How to edit PDFs on Windows, Mac, and Linux for free [Guide]

What do DOCs, RTFs, and ODTs all have in common? They are all some sort of word processing file format and it is very easy to create and modify them all. The purpose behind those file types is to serve word processing needs and word processing requires being able to edit. The downside of these word processing formats is you will often notice DOCs, for example, may look different depending on the computer you open them on (e.g. Windows vs Mac) and the program you open them with.

PDFs, on the other hand, will always look the same regardless of which computer and which program you use to view them with. This is because PDFs are intended for storage, transmission, and printing purposes — not word processing. This nature of PDFs makes it so they are significantly harder to edit but this is also why people often prefer to share documents in PDF format over the Internet as opposed to DOC — you know exactly how the other person will see the document you are sending them.

If you want to edit a PDF, you can shell out more than $100 for specialized programs. Or you can continue reading this article in which we will show you how to edit PDFs on Windows, Mac OS X, and Linux for free (how to edit the contents of PDFs, such as text/tables/images — not how to rotate pages, delete pages, extract pages, etc.).


As already mentioned, PDFs are not intended to serve as word processing documents; in other words, they were not created for the purpose of being edited. So editing a PDF is, essentially, going outside the scope of the file format. That is not to say editing a PDF is impossible; it is possible and, as you will see soon, it is in fact quite easy to edit a PDF. However, don’t expect editing PDFs to be as user-friendly as opening and editing a DOC file in Word.

Most notably, text in PDFs is edited using text boxes as opposed to a free-flowing text document, i.e you will find yourself using your mouse often to move between text lines while editing PDFs. Other inherent issues with editing PDFs is formatting may not always be 100% correct and some loss of data may occur when importing a PDF into a PDF editor. These issues are unavoidable, especially when you opt to use a free PDF editor. In other words, don’t expect to be able to perfectly edit PDFs!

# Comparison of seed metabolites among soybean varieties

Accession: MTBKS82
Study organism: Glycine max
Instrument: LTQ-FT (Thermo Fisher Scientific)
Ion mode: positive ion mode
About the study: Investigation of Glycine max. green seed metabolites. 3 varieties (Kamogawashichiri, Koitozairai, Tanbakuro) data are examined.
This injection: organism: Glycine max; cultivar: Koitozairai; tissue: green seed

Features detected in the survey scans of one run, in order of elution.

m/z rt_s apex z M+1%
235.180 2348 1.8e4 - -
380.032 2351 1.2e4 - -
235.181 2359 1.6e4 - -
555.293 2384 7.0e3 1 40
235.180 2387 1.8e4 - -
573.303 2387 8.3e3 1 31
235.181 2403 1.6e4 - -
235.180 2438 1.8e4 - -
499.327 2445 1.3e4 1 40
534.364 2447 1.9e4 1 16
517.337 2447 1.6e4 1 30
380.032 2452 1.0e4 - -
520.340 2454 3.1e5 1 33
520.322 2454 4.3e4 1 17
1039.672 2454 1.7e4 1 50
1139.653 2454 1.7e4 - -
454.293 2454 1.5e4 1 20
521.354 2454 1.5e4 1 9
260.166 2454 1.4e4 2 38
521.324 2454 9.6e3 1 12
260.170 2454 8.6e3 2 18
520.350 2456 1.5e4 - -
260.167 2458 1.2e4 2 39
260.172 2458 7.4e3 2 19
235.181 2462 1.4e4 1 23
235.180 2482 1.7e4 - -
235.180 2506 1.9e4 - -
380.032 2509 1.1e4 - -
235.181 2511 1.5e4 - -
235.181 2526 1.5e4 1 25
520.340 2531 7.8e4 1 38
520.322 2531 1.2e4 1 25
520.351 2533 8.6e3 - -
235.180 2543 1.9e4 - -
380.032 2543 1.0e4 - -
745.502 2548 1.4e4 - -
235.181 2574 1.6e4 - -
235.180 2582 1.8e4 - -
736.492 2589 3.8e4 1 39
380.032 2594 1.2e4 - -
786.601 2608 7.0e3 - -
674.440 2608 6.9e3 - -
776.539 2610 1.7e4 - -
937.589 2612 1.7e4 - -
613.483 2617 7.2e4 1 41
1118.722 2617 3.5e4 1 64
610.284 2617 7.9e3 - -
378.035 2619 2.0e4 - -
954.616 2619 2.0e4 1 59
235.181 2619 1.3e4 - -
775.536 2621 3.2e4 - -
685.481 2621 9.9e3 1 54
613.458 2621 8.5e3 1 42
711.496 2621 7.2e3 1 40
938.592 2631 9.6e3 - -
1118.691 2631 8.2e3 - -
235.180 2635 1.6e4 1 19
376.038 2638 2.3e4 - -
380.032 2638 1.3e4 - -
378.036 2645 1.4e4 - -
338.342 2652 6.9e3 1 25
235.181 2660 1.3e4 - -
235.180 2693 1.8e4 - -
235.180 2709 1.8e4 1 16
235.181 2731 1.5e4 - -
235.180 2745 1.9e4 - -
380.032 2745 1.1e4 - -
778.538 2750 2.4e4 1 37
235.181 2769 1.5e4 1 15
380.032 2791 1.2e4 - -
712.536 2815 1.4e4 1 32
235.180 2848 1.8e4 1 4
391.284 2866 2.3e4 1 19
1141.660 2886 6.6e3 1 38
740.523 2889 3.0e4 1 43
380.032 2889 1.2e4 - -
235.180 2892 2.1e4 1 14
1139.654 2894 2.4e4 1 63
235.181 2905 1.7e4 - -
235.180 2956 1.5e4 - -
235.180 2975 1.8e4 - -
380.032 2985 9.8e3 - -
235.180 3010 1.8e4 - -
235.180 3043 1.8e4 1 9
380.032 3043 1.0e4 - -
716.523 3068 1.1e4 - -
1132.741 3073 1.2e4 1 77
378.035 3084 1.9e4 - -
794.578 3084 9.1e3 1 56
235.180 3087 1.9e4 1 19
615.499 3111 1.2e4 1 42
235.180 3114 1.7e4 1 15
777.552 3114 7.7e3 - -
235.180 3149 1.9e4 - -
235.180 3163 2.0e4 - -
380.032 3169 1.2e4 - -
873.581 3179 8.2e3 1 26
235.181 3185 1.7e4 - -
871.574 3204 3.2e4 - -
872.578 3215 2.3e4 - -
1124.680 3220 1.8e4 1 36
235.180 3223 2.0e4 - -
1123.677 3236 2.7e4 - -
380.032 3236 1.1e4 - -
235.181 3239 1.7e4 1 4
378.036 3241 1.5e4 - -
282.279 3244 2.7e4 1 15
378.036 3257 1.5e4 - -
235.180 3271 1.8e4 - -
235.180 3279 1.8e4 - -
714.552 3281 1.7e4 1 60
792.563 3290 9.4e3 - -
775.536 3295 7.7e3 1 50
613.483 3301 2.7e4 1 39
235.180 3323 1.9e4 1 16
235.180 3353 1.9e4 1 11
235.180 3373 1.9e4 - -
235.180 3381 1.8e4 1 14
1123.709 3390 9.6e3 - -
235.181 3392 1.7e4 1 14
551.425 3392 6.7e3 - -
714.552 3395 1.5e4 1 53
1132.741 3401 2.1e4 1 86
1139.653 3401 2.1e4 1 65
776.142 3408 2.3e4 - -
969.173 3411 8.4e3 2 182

If you plan on doing heavy duty editing of a PDF file, instead of editing the PDF directly, I highly recommend you convert the PDF to DOC/RTF format using UniPDF (a freeware PDF -> DOC/RTF/HTML/images converter) and then convert back to PDF after you done editing by using a free PDF printer. UniPDF isn’t perfect — converting PDF to DOC/RTF has its own inherent set of issues — but if you are able to successfully and accurately convert PDF to DOC/RTF with UniPDF, editing while be a whole lot more user-friendly than editing the PDF directly. If doing PDF -> DOC/RTF -> PDF doesn’t work for you, then you should take a look at directly editing PDFs… which is what this article will show you how to do.

That being said, let’s get to the meat of this article: how to edit PDFs for free in Windows, Mac OS X, and Linux.

We will share with you how to edit PDFs for free in Windows, Mac OS X, and Linux using two free programs, LibreOffice and Inkscape. Both programs are freeware, open-source, work on Windows/Mac OS X/Linux, and have portable versions. So let’s begin.




LibreOffice is a full-featured, open-source, and free office suite, an alternative to people who want office suite capabilities (word processing, presentations, spreadsheets, and more) but don’t want to pay for Microsoft Office. Part of the functionality of LibreOffice is the ability to open/import PDFs, edit their content (text, images, tables, etc.), and save/export as PDF.

There are two components of LibreOffice that can edit PDFs, LibreOffice Writer and LibreOffice Draw. Writer is the word processing component of LibreOffice (Microsoft Word alternative) and Draw is the diagramming and charting component. Both Writer and Draw can open/edit/save PDFs but Writer has absolute terrible accuracy when opening a PDF (formatting is typically always screwed up, badly), so you need to use Draw when editing PDFs with LibreOffice.